(Written by Dora)
Tucked away in a quiet corner of Gillman Barracks, sits the Naked Finn. Having recently undergone a makeover to a more posh outpost, it’s main draw remains its simple yet tasty seafood fare that is also procured sustainably.
It being our fist visit, our friendly waiter recommended we try their dinner set menu ($138 for two). I found it commendable that all the wait staff were friendly and had incredible knowledge of the preparation and origin of their seafood.
All of the following dishes are part of the set menu.
Chilled Kangkong tossed in kalamansi juice, dried shrimp and fried shallot live oil
It was a refreshing starter and I thought it was a pretty unique way of serving kangkong. The shallots and shrimp added a nice crunch, though it felt a tad too sour for me after a few bites. My dining partner loved it though.
Wild caught yesso scallop, cured in fresh lemon juice, drizzled with EVOO
This dish I loved, a simple take on a scallop carpaccio. The lemon juice complemented the sweetness of the scallops. The olive oil and accompanying relish lent a subtle saltiness to the dish. Very balanced.
For all of the dishes, we were given an accompanying trio of sauces, which we were told to use sparingly to allow the seafood to shine for themselves. The sambal belachan was a standout!
Wild caught baby Indian squid, grilled with EVOO
The squids were simply grilled on a cast iron pan which meant crispy ends and a “chargrilled” aroma which I loved. The squids had a good bite but became a tad chewy after awhile. Pair this with a little sambal belachan for a spicy kick!
Piquant rice vermicelli, chilled, tossed in special sauces and topped with sakura ebi
This was the dish that surprised me the most, I’d never think I’d like chilled plain bee hoon this much. It was sublime- perfectly al dente, just the right amount of seasame fragrance and salinity. It was perfectly balanced with a squeeze of lime. The noodles were incredibly moreish. The sakura ebi added a touch of seafood but the star of the dish was certainly the spot on seasoning. We were told to ration this out between the seafood dishes but it was sooooo difficult to stop going for the noodles. So much so that we contemplated ordering another, but stopped ourselves as we had to save stomach space for the rest of the dishes too.
Wild caught New Zealand littleneck clam, flambéed in white wine, drizzled in fish sauce and fried shallot olive oil
The clams were perfectly juicy and flavourful. 4 pieces per person might not seem much but it was just the right amount to enjoy them clams without getting sick of the taste. The clams had a strong briny taste, oddly, some clams were saltier than others. But most of them were just the right amount of briny to bring back the taste of the sea, enhanced with the fragrant shallot oil.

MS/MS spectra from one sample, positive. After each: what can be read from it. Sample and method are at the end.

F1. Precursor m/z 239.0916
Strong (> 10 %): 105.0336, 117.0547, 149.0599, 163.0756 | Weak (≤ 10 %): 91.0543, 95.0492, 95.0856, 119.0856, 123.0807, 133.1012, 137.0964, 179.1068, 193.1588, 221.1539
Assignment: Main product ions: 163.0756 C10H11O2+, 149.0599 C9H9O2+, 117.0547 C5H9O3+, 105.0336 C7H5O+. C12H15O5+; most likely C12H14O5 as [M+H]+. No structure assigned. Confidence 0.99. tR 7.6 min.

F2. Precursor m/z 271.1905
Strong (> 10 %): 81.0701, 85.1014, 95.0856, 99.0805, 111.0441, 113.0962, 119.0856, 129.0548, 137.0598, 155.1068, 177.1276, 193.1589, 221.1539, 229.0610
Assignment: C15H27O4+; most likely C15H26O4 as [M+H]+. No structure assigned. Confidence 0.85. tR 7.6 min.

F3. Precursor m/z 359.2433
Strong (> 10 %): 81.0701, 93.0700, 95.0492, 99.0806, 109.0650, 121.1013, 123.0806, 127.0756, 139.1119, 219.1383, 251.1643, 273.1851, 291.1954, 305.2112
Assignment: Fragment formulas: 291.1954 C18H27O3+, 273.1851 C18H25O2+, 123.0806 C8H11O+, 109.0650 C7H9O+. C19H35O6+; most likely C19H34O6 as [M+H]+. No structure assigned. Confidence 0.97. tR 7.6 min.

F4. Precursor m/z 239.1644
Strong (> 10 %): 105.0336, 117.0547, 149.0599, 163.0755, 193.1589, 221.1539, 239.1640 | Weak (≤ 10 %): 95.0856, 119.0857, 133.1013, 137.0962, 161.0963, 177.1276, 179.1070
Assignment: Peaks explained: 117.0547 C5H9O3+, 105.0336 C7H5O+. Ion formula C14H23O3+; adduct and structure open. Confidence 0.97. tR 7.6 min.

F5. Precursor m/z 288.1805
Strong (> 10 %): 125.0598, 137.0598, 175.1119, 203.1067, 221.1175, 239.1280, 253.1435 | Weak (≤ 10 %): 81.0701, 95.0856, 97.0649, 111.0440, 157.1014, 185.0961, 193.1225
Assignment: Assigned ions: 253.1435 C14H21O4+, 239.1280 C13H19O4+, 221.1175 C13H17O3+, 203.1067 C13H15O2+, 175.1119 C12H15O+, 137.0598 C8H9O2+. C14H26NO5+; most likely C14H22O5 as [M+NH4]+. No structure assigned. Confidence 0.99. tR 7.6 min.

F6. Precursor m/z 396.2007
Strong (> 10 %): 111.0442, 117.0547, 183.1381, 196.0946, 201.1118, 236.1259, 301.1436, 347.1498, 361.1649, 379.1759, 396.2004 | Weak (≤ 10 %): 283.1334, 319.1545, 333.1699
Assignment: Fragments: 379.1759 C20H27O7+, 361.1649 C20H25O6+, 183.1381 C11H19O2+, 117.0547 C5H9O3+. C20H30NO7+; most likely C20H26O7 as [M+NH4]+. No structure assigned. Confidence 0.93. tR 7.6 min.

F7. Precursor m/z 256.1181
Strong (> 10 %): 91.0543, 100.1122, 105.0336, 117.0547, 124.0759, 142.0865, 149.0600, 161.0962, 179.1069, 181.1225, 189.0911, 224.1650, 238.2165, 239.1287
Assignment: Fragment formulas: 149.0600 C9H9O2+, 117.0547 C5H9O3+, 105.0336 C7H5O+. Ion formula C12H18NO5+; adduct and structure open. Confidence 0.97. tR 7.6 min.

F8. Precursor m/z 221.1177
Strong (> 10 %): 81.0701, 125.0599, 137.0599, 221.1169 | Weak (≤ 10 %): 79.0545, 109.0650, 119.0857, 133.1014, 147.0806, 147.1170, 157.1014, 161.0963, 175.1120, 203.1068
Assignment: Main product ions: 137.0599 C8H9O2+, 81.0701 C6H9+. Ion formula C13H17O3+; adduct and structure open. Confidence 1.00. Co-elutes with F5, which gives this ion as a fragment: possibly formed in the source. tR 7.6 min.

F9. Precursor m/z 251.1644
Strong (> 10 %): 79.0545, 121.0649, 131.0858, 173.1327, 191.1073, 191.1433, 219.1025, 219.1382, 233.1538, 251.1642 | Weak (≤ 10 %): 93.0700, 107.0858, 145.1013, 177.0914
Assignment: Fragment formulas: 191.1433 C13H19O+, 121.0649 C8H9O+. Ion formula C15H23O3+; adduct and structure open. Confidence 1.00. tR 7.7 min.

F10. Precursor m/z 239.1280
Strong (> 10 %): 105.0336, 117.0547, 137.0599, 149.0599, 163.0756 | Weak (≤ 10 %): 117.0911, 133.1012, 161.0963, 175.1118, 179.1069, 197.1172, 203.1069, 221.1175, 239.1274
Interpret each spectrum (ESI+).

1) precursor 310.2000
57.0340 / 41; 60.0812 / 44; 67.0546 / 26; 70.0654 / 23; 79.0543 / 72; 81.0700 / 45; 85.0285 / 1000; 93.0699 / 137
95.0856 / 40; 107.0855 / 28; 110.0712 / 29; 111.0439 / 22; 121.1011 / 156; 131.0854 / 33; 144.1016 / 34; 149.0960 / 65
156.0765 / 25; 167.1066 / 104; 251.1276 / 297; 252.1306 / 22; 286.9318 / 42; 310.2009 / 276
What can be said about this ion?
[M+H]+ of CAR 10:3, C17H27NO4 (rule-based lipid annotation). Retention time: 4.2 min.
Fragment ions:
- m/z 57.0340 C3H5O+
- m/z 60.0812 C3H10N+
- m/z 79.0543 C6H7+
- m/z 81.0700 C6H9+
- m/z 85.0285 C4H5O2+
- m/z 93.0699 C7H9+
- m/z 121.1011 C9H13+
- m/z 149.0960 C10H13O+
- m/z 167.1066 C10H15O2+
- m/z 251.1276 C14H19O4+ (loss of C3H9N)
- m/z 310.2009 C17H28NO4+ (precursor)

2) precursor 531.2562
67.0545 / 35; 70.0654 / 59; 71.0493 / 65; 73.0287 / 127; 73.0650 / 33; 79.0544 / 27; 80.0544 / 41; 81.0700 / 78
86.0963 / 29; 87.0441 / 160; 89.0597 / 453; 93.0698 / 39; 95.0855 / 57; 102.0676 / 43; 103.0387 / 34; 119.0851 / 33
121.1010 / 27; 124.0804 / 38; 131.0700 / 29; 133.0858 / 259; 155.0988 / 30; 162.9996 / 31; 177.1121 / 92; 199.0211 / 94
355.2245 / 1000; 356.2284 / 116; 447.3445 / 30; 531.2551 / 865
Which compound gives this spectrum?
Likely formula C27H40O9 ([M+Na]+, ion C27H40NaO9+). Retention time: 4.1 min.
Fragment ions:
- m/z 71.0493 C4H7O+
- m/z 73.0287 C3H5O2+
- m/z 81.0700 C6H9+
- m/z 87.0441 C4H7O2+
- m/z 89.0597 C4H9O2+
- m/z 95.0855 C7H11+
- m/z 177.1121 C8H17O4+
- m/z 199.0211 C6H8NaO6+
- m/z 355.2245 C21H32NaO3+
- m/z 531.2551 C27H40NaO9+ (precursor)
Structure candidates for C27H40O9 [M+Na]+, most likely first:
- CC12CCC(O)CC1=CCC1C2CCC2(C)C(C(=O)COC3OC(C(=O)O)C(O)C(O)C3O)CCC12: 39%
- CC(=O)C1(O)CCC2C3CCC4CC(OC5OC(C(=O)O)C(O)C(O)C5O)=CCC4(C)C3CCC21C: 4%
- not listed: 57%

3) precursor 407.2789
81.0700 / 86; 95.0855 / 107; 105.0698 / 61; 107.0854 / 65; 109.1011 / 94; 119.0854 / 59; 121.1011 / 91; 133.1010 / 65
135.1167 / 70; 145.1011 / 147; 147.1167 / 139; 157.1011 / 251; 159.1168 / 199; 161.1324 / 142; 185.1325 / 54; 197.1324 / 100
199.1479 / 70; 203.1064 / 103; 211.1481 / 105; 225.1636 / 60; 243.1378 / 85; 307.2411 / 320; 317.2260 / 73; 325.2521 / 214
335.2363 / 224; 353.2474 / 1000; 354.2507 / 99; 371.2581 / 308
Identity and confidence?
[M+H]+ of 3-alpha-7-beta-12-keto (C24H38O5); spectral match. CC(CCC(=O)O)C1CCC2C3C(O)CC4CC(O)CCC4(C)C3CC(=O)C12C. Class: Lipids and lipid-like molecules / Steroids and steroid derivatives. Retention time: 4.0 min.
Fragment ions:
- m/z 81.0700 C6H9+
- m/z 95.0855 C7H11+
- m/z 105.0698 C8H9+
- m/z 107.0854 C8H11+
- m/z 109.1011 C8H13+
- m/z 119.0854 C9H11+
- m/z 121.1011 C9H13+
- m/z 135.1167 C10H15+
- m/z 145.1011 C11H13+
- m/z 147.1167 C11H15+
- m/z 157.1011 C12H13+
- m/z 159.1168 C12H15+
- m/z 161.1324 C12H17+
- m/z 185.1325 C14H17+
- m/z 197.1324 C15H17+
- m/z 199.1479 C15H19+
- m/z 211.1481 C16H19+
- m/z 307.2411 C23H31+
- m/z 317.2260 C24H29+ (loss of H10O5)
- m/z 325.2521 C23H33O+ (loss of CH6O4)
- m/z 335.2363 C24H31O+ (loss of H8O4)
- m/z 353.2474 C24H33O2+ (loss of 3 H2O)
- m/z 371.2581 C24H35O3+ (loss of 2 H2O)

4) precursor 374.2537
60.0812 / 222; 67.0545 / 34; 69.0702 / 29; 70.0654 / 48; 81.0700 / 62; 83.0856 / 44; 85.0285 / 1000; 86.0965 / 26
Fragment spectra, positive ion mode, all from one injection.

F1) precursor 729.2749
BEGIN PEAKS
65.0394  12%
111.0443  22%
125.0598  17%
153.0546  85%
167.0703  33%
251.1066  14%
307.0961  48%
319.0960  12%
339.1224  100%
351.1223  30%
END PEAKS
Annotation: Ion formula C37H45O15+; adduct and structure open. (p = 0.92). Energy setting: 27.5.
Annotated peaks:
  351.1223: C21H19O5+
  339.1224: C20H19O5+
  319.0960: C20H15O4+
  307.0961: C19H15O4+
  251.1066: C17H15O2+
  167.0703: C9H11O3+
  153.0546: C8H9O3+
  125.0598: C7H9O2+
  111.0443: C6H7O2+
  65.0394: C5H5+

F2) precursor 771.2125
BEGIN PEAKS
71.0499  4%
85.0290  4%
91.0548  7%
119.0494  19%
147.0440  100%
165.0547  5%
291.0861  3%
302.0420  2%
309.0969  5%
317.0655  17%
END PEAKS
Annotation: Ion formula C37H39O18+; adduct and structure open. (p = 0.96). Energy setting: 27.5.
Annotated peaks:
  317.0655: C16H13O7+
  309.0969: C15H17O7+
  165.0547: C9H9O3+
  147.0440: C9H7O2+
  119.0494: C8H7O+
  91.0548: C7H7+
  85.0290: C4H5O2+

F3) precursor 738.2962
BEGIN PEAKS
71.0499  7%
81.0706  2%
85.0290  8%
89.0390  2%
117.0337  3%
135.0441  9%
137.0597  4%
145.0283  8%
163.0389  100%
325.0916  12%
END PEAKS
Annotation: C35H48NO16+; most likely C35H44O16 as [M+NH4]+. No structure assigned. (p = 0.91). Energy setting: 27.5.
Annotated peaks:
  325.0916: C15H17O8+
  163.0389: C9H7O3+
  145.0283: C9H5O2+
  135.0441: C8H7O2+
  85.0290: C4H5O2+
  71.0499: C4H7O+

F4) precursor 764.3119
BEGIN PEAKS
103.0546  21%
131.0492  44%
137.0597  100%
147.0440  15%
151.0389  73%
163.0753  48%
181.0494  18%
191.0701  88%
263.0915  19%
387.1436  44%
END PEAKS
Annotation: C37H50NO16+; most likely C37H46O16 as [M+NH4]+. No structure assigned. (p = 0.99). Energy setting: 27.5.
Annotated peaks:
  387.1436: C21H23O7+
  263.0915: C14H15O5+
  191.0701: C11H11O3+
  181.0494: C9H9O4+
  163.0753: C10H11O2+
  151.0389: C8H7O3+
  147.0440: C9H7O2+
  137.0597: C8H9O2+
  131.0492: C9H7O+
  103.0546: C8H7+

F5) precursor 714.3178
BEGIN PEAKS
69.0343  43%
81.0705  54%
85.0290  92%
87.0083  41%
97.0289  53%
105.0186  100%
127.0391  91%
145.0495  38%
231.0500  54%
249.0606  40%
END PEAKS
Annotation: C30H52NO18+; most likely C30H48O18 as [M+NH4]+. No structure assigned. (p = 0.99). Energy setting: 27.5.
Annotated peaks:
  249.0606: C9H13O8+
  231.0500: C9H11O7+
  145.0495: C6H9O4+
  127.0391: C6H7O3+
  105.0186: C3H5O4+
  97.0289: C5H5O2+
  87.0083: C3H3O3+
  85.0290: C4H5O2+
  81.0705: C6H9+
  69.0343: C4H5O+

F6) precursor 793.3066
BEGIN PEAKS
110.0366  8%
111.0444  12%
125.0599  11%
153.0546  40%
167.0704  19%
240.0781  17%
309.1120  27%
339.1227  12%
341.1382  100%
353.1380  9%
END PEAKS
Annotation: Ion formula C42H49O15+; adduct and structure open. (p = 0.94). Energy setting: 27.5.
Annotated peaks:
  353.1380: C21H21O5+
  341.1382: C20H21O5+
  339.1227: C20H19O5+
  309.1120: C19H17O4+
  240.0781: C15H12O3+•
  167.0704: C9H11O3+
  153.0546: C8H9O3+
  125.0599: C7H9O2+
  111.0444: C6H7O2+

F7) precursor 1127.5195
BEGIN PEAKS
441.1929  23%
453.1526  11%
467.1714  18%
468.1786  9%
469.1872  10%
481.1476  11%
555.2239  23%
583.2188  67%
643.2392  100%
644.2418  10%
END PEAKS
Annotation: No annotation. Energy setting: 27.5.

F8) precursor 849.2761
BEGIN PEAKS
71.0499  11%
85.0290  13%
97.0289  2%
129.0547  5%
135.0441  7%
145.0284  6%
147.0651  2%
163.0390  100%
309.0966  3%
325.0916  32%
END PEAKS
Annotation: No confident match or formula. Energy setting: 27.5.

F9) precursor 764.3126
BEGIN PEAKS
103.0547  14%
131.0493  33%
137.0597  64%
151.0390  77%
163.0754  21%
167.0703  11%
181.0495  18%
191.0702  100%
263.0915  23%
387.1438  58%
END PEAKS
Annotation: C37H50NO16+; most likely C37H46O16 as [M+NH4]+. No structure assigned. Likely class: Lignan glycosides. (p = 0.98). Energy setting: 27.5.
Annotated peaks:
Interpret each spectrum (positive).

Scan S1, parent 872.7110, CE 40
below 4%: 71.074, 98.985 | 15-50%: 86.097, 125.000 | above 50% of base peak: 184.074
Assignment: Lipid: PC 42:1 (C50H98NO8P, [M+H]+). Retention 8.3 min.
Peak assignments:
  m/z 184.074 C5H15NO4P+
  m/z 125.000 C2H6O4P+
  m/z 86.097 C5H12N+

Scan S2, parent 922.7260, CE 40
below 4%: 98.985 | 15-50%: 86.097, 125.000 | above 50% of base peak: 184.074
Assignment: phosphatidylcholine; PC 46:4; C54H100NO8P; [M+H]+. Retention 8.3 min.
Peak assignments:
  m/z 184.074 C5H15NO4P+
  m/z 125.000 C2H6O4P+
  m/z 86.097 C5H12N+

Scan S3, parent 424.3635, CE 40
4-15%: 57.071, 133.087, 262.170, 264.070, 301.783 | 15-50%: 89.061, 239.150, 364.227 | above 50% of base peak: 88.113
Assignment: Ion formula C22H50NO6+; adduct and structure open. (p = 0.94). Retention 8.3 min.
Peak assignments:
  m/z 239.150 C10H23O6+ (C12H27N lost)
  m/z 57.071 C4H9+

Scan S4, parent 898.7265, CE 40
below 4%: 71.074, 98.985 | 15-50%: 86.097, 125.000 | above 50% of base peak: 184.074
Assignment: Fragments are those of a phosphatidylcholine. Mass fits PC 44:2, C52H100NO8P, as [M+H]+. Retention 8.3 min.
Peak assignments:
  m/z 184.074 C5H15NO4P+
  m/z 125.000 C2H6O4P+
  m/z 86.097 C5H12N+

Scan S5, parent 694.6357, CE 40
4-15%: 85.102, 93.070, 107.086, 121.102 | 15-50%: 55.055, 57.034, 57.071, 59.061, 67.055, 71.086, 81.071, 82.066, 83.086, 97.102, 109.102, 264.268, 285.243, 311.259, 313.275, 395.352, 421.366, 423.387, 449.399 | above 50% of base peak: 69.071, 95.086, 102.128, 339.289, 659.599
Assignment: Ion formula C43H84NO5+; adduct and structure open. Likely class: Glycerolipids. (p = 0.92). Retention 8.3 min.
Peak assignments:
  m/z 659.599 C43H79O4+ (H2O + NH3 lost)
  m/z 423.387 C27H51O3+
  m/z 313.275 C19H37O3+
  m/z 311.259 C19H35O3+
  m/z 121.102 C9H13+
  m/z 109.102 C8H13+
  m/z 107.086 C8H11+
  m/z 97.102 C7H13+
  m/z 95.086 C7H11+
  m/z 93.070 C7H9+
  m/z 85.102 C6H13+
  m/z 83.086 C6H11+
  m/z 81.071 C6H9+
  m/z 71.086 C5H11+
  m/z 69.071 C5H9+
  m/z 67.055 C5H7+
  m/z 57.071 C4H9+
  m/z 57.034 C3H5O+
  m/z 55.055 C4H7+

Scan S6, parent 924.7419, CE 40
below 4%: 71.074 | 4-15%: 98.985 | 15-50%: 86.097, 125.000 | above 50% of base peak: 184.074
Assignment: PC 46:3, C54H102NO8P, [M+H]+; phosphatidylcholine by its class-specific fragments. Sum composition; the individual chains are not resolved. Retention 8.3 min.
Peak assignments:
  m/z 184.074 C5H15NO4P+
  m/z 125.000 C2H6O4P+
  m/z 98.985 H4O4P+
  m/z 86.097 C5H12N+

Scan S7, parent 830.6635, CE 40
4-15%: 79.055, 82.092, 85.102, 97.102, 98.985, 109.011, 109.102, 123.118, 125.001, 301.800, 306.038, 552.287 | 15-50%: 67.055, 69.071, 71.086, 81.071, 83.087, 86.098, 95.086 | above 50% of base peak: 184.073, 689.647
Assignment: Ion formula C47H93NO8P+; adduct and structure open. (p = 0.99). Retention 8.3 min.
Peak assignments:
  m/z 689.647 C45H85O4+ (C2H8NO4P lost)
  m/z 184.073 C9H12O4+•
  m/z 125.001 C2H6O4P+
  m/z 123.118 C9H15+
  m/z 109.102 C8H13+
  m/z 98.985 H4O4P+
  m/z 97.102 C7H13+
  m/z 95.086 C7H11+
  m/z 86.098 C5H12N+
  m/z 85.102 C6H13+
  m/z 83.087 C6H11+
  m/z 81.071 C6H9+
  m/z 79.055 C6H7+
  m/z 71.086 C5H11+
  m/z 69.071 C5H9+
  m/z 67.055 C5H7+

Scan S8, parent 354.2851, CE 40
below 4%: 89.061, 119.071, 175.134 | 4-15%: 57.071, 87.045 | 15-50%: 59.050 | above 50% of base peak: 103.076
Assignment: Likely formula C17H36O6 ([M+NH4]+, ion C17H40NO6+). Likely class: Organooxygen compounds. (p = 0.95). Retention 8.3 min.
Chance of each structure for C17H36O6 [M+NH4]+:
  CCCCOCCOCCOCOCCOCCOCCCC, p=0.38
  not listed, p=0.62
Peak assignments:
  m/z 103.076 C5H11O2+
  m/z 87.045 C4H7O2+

Locally-farmed barramundi fillet from Kuhlbarra, pan fried in olive oil, finished with sea salt and EVOO
This is certainly the star dish of the night. The barramundi is sustainably farmed just off the coast of Singapore. I think it’s great that they’re highlighting local producers and promoting their seafood.
Check out the farm here: http://www.kuhlbarra.com/
The barramundi were perfectly fried, with a crisp skin and flaky moist meat. HANDS DOWN my favourite dish of the night. Each person had a sizeable piece, which made us very happy indeed. You’ve heard of people saying that when a fish is fresh, you cook it in the simplest way to highlight its freshness. The Naked Finn managed to do just that. Simply seasoned with salt and EVOO, all I could taste was its freshness. The side salad of cherry tomatoes helped to cut through some of the richness of the fish.
Farmed giant tiger prawn, grilled on sea salt, served with salted egg yolk dip
The last dish of the night, I was thinking “MEH how good can farmed prawns be?” The answer is VERY. The prawns on their own were incredibly fresh and were not overcook, so they were incredibly juicy. I loved sucking on the heads of the prawns- something you can only do if the prawns were fresh. The salted egg yolk dip provided a creamy, salty dimension to the prawns but light enough to not over shine the prawns, something I liked very much.
Overall, my dinner at the Naked Finn was one of the best so far this year. I highly commend their effort in only serving sustainably caught or farmed seafood, making sure that we minimize our damage to the marine environment- something we usually overlook or fail to consider when eating seafood.
Their philosophy of “less is more”, in terms of simple seasoning and cooking methods and letting the seafood shine is something that appeals to me very much. More often than not, the seafood dishes we eat are usually laden with heavy tasting sauces and seasoning, their take on simply cooked seafood is a nice alternative to our usual seafood fare.
The food is well portioned, just enough to make you satisfied but not stuffed and “jelak”. That being said, they do offer a limited dessert menu with chendol and interesting sorbet flavours. Alternatively, take a walk to their bar, Nekkid, 2 units down for drinks and snacks!
The Naked Finn
Block 39 Malan Road,
Closed on Sundays